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Solar Thermal
Solar thermal
Solar thermal
energy (STE) is a form of energy and a technology for harnessing solar energy to generate thermal energy or electrical energy for use in industry, and in the residential and commercial sectors.Contents1 Overview 2 History 3 Low-temperature solar heating and cooling systems3.1 Low-temperature collectors 3.2 Heat storage in low-temperature solar thermal systems 3.3 Solar-driven cooling 3.4 Solar heat-driven ventilation 3.5 Process heat4 Medium-temperature collectors4.1 Solar drying 4.2 Cooking 4.3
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Pasteurization
Pasteurization
Pasteurization
or pasteurisation[1] is a process that kills microbes (mainly bacteria) in food and drink, such as milk, juice, canned food, and others. It was invented by French scientist Louis Pasteur
Louis Pasteur
during the nineteenth century. In 1864 Pasteur discovered that heating beer and wine was enough to kill most of the bacteria that caused spoilage, preventing these beverages from turning sour. The process achieves this by eliminating pathogenic microbes and lowering microbial numbers to prolong the quality of the beverage. Today, pasteurization is used widely in the dairy industry and other food processing industries to achieve food preservation and food safety.[2] Unlike sterilization, pasteurization is not intended to kill all microorganisms in the food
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Closed System
A closed system is a physical system that does not allow certain types of transfers (such as transfer of mass and energy transfer) in or out of the system. The specification of what types of transfers are excluded varies in the closed systems of physics, chemistry or engineering.Contents1 In physics1.1 In classical mechanics 1.2 In thermodynamics 1.3 In quantum physics2 In chemistry 3 In engineering 4 See also 5 ReferencesIn physics[edit] In classical mechanics[edit] In nonrelativistic classical mechanics, a closed system is a physical system that doesn't exchange any matter with its surroundings, and isn't subject to any force whose source is external to the system.[1][2] A closed system in classical mechanics would be considered an isolated system in thermodynamics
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Solnova Solar Power Station
The Solnova Solar Power Station
Solnova Solar Power Station
is a large CSP power station made up of five separate units of 50 MW each. The facility is part of the Solucar Complex, in Sanlúcar la Mayor, in Spain, the same area where the PS20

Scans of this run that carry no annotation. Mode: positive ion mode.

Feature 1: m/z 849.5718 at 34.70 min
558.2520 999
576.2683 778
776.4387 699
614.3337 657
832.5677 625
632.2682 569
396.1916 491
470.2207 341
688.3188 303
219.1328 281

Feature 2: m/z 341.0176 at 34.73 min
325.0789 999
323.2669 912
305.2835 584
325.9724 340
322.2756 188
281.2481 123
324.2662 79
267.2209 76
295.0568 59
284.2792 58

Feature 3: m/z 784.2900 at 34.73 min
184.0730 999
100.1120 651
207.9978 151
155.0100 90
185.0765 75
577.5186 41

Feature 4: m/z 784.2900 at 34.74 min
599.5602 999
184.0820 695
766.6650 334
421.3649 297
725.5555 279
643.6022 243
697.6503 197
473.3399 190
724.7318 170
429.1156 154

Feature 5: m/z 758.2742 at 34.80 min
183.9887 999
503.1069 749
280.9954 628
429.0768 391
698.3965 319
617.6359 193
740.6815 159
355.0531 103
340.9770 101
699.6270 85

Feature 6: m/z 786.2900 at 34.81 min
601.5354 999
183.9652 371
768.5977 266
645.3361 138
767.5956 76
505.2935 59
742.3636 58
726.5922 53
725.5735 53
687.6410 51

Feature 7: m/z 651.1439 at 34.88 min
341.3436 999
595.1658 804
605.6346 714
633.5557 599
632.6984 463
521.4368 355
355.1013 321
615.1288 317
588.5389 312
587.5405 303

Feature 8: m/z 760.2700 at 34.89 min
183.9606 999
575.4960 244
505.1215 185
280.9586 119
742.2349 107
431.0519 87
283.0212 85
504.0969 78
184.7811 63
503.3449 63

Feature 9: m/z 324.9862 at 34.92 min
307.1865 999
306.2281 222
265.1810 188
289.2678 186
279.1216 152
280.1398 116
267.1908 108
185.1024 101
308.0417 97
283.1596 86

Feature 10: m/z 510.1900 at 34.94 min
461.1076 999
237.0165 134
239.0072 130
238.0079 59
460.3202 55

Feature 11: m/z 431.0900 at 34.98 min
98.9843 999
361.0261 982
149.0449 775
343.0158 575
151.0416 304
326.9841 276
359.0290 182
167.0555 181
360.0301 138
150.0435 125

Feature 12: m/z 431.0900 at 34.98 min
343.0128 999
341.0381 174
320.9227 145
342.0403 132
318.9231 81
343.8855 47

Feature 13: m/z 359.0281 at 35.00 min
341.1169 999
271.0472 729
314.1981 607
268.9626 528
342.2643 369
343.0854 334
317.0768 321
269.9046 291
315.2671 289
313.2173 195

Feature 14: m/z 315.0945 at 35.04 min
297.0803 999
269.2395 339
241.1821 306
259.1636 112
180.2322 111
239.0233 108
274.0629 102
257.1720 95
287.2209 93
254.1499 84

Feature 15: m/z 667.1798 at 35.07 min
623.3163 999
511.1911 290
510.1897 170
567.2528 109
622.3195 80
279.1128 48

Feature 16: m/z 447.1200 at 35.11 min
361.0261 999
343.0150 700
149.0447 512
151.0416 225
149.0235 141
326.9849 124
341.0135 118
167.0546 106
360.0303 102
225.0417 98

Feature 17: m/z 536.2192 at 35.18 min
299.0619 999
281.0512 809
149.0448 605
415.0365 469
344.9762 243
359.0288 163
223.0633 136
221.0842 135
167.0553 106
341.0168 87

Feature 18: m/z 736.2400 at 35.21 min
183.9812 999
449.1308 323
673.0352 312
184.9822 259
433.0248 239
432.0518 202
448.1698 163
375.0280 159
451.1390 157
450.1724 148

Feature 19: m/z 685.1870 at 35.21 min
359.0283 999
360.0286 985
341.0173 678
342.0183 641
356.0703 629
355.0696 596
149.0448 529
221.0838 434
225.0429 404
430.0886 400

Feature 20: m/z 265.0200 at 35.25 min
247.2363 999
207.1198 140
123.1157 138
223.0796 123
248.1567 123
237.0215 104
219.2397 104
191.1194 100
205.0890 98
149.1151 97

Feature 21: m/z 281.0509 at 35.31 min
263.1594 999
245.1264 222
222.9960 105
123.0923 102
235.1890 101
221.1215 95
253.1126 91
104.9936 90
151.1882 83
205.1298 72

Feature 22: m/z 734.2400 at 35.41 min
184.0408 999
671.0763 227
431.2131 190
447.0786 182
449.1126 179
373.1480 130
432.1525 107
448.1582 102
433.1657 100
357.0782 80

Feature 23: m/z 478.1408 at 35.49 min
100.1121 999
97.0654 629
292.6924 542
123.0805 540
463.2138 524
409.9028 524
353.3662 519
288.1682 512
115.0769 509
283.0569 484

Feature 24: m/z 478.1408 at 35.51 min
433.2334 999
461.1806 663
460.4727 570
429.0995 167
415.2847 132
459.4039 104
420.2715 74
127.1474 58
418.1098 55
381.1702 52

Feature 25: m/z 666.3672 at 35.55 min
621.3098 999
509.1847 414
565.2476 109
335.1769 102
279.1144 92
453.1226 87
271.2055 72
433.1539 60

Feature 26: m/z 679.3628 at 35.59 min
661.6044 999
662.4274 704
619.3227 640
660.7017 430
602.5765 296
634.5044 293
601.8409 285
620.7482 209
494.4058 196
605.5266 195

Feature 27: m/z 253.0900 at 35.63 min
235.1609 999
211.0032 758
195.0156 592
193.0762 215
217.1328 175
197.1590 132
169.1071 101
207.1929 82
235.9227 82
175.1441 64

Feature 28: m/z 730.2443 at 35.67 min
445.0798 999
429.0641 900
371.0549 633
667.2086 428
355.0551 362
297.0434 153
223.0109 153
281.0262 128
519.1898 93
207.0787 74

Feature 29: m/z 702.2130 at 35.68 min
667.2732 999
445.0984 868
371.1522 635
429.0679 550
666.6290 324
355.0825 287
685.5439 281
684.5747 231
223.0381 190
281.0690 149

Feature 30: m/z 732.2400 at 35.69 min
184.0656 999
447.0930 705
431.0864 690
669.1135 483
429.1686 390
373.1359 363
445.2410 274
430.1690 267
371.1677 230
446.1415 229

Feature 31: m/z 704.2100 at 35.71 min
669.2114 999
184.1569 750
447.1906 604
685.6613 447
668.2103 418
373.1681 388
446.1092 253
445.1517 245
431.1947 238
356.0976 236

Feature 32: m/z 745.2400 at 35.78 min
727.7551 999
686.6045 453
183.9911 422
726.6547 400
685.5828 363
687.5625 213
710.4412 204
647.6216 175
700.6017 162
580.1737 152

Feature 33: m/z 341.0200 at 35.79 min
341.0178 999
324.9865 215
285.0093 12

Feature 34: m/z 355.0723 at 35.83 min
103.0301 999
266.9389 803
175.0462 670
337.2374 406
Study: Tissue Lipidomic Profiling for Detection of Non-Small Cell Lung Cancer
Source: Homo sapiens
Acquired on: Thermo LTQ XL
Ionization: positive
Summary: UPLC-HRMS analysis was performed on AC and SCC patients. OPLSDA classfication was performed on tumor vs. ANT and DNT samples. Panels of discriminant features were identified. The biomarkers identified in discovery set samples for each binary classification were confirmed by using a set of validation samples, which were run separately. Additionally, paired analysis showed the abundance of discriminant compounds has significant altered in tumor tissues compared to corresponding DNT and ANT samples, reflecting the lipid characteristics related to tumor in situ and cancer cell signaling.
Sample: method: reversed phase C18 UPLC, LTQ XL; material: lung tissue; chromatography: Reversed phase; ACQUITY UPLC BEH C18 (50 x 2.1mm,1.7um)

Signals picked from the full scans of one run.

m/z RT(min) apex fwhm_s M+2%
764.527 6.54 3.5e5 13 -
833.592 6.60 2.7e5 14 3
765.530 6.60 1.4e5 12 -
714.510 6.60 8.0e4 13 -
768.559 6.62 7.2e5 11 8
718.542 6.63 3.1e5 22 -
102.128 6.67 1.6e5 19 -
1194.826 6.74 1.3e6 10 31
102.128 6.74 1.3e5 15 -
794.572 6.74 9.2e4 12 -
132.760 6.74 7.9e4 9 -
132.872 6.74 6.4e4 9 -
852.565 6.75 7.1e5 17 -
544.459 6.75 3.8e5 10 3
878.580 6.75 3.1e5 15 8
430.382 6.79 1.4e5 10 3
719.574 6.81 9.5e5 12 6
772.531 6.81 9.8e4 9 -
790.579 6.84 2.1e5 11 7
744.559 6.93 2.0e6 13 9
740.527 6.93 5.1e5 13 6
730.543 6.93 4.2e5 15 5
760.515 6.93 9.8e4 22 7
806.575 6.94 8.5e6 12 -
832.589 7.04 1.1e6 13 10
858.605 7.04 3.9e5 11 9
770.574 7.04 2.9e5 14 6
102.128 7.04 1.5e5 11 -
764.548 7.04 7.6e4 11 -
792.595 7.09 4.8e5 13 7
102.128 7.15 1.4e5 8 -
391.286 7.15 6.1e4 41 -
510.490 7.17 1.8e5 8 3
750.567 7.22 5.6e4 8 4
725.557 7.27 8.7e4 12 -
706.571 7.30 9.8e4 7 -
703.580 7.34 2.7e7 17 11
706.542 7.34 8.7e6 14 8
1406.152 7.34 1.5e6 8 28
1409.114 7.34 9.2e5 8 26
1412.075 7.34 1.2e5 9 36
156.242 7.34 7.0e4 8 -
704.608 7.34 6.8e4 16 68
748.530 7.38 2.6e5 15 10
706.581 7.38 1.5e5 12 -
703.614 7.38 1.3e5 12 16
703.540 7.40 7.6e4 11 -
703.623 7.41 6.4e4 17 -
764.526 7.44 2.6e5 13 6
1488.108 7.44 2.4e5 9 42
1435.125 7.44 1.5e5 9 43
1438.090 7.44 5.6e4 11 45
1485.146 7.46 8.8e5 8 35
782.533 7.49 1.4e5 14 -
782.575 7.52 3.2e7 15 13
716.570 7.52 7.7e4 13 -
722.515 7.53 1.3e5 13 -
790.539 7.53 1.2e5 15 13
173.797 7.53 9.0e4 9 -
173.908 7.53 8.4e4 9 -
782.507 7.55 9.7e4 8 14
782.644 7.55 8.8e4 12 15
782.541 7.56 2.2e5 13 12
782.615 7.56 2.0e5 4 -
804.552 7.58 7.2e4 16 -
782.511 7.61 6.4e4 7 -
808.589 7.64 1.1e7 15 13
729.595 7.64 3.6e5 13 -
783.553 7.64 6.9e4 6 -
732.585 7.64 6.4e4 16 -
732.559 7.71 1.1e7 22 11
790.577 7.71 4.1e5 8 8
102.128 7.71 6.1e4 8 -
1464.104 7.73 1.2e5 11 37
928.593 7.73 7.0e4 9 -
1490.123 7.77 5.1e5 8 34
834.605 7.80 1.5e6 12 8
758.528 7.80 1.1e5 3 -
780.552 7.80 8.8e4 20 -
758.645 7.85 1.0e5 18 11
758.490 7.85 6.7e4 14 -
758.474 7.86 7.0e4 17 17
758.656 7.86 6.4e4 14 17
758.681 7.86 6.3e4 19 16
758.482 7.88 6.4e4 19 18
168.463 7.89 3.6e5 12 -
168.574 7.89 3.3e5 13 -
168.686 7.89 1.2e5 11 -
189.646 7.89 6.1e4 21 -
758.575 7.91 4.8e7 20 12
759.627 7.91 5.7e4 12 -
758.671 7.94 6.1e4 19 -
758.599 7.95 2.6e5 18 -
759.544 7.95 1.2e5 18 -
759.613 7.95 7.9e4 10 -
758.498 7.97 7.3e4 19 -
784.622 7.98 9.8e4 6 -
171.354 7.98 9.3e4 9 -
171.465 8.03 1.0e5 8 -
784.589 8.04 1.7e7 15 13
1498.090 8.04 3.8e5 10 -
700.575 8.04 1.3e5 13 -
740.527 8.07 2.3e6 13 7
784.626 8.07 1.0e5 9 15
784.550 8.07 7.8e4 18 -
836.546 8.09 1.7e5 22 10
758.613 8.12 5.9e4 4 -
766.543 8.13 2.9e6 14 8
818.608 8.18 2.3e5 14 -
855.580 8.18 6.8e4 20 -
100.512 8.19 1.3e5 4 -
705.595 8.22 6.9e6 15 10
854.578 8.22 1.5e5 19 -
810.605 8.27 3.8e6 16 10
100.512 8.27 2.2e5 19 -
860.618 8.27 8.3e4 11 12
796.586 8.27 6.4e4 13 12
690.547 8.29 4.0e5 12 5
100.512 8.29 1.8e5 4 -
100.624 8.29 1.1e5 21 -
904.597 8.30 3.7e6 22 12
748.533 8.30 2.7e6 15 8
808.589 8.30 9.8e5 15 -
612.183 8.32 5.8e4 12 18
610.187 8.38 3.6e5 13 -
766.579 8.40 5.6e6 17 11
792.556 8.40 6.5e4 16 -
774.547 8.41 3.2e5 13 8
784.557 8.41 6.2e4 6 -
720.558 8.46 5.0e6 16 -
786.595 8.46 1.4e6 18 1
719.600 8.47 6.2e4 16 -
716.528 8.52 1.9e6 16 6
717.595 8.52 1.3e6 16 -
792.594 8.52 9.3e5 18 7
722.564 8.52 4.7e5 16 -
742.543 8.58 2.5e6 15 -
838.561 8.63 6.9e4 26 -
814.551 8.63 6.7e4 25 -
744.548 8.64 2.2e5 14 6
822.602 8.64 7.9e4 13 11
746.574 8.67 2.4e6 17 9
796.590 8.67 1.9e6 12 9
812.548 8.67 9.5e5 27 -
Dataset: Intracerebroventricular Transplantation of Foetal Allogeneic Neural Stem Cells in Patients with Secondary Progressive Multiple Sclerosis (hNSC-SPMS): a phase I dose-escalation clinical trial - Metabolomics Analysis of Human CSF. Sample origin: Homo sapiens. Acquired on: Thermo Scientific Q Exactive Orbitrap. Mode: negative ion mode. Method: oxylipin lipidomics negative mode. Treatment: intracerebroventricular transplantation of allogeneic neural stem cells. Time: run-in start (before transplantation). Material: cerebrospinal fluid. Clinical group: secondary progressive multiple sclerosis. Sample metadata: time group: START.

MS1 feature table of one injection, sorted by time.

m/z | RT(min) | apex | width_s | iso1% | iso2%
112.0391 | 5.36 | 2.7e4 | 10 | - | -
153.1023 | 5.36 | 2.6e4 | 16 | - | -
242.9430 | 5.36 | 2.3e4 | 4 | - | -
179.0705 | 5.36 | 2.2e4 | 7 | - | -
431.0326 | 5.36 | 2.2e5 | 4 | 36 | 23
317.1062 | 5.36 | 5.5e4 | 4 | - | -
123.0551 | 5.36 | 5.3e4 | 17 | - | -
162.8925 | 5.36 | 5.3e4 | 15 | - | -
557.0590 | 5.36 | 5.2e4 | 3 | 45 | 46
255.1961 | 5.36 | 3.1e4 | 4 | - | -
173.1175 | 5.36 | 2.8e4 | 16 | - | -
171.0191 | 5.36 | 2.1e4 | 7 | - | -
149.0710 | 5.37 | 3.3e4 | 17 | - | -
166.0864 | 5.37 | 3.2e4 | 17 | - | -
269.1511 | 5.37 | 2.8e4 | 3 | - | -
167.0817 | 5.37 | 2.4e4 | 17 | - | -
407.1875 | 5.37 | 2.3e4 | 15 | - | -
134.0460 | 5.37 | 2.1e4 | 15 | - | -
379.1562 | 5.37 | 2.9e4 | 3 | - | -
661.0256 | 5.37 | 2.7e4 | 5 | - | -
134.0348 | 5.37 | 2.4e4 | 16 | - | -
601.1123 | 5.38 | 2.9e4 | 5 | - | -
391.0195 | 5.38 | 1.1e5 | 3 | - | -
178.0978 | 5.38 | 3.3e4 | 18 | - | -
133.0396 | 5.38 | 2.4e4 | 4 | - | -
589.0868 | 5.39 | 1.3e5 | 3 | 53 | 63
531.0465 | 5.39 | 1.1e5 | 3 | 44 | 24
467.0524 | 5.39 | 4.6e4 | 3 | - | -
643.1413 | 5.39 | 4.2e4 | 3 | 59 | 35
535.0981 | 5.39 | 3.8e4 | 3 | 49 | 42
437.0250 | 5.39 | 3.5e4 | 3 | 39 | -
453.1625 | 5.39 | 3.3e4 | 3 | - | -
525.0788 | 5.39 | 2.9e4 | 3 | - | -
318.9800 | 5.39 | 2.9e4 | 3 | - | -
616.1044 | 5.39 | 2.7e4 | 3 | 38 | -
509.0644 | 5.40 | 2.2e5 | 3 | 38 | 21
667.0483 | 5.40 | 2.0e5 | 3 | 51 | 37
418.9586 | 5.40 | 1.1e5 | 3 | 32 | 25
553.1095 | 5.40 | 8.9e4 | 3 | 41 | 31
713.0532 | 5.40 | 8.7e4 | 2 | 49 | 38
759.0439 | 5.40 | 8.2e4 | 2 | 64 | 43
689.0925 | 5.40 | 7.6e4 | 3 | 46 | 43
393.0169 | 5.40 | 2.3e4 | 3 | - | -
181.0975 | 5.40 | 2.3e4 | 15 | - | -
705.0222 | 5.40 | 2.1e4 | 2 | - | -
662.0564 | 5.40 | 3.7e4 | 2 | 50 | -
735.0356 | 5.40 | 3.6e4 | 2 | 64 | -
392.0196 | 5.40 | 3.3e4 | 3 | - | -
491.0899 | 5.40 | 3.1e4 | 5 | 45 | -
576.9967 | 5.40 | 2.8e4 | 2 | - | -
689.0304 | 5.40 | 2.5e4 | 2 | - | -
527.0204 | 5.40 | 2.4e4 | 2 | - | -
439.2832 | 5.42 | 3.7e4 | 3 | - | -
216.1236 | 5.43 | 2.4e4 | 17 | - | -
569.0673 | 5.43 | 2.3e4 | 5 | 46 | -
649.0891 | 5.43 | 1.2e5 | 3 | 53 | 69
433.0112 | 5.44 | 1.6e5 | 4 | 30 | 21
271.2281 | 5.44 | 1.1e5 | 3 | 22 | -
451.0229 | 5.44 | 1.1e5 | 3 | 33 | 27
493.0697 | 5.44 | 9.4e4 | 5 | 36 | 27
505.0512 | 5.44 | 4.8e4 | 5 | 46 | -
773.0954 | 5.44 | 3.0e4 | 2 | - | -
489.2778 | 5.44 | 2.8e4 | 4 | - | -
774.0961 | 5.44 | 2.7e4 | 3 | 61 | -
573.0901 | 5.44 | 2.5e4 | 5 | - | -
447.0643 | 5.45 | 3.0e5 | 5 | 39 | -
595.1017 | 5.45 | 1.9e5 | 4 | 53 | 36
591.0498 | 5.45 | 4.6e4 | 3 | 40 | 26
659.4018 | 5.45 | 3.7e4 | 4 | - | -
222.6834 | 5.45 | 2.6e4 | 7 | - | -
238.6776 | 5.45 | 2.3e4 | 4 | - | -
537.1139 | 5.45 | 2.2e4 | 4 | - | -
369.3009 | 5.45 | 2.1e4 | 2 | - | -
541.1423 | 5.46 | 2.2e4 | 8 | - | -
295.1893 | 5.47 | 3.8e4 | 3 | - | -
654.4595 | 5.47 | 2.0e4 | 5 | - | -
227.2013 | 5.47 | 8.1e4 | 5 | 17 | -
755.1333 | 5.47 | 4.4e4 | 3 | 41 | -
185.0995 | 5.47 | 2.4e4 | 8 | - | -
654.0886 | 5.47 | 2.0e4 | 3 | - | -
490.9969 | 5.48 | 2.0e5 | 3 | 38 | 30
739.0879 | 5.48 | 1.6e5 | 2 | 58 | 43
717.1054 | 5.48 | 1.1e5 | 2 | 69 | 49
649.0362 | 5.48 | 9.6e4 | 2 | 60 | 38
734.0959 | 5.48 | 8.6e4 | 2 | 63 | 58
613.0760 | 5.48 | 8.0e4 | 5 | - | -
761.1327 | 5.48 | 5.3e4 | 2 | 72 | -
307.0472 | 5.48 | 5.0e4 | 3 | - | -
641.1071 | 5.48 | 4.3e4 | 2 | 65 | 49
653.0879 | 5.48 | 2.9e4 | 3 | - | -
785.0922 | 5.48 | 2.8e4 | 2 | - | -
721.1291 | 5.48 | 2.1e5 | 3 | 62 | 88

PS20
solar power tower is also located.[1] With the commissioning of the third 50 MW unit, the Solnova-IV in August 2010, the power station ranks as one of the largest CSP power station in the world. Solnova-I, Solnova-III, and Solnova-IV[2] were commissioned in mid-2010 and are all rated at 50 MWe in installed capacity each.[1] All five plants are built, owned and operated by Abengoa Solar, a Spanish solar power company. All five power stations, the three commissioned and two under development, will be utilizing parabolic troughs, a technology to use concentrated solar power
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Trombe Wall
A Trombe wall
Trombe wall
is a passive solar building design where a wall is built on the winter sun side of a building with a glass external layer and a high heat capacity internal layer separated by a layer of air. Light close to UV in the electromagnetic spectrum passes through the glass almost unhindered then is absorbed by the wall that then re-radiates in the far infrared spectrum which does not pass back through the glass easily, hence heating the inside of the building. Trombe walls are commonly used to absorb heat during sunlit hours of winter then slowly release the heat over night. The essential idea was first explored by Edward S. Morse
Edward S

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Solar Chimney
A solar chimney – often referred to as a thermal chimney – is a way of improving the natural ventilation of buildings by using convection of air heated by passive solar energy. A simple description of a solar chimney is that of a vertical shaft utilizing solar energy to enhance the natural stack ventilation through a building. The solar chimney has been in use for centuries, particularly in the Middle east